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TODAY’S TEENS ARE ‘DIGITAL FIRST’


A survey of more than 1,000 UK 13–17-year-olds points to a future workforce that is ‘digital first’ in everything it does. The findings were


published in a report by Logicalis UK, entitled ‘The Realtime Generation: Rise of the Digital First Era’. Conducted by research


company Youngbods, the survey revealed the digital life of the average UK teen includes six digital devices and access to 192GB of storage, while two-thirds are creating and actively sharing videos online. This connected generation


consider Maths, English, Science and ICT the four most essential subjects to study; and IT and Science top career


ChildLine sees Cyberbullying conce


ChildLine has said it has seen a large increase in the number of children contacting it about online bullying. The charity’s Can I Tell You Something?


report highlighted an 87% rise in contacts about online bullying, whilst bullying contacts overall increased by 8%. Young people have told the charity


that the 24-hour nature of online bullying means there’s no escape and it can lead to very serious feelings of isolation, low self-esteem and, in a few desperate cases, suicide. Esther Rantzen, founder of ChildLine,


said: “This report is a real wake-up call. Far too many of the nation’s children seem to be struggling and in despair. It’s so important that we support children to talk about issues and look out for signs that they’re not able to cope. “No mater how hard pressed we are, we


must commit to giving children time and space to talk about their lives. If they are concealing unhappiness, encourage them to open up and if they can’t talk to you, maybe they can talk to ChildLine. Peter Wanless, CEO of the NSPCC added:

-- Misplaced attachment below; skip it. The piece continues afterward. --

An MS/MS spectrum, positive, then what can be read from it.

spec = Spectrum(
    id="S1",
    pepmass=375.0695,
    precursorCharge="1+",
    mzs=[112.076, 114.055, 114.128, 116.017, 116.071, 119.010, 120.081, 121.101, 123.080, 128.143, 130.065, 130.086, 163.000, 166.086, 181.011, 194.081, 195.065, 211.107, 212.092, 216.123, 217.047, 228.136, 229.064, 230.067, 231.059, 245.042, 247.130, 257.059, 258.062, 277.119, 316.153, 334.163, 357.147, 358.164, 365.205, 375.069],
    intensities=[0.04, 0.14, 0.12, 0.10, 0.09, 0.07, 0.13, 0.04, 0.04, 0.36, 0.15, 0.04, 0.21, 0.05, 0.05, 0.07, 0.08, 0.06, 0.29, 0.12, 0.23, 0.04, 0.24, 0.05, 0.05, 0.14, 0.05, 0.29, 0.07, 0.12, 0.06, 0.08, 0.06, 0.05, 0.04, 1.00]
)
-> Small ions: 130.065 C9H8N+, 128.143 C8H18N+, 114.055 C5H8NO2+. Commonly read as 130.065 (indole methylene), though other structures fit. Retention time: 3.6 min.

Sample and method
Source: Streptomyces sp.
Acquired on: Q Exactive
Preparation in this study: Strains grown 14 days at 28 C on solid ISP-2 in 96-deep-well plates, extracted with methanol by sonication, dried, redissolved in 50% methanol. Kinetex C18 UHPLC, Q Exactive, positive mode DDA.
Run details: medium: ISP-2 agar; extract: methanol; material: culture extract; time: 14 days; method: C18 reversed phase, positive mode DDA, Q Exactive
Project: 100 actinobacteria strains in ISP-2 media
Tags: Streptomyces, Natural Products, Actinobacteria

“The issues facing children today are very different from those that faced us as children. Stranger danger, for example, rarely comes up in contacts to ChildLine


choices. The findings also demonstrate a demand for change in the workplace of the future. Gerry Carroll, author of


the report at Logicalis UK, commented: “The statistics show a highly connected, commercially aware generation that is pursuing careers in STEM industries, and whose instinctive ICT skills could bring innovation and greater productivity to the workplace. “This generation has the


potential to deliver a digital dividend; an economic return on their ICT skills. But it won’t happen by itself. The challenge for government, the education system and employers is to sustain this generation’s interest in the professions and industries that give Britain its competitive edge.”


A RECENT REPORT HIGHLIGHTED AN


RISE IN CONTACTS ABOUT ONLINE BULLYING


87% Thousands of computers “ineffective”


R E AD THE FU LL WH I TE PA P E R AT : w w w.ed t ec h n o l og y .c o. u k


According to latest data from the British Educational Suppliers


Association (BESA), the number of computers purchased by primary and secondary schools has declined drastically in


recent years. Not only have the types


of devices changed but also the way in which ICT is now accessed and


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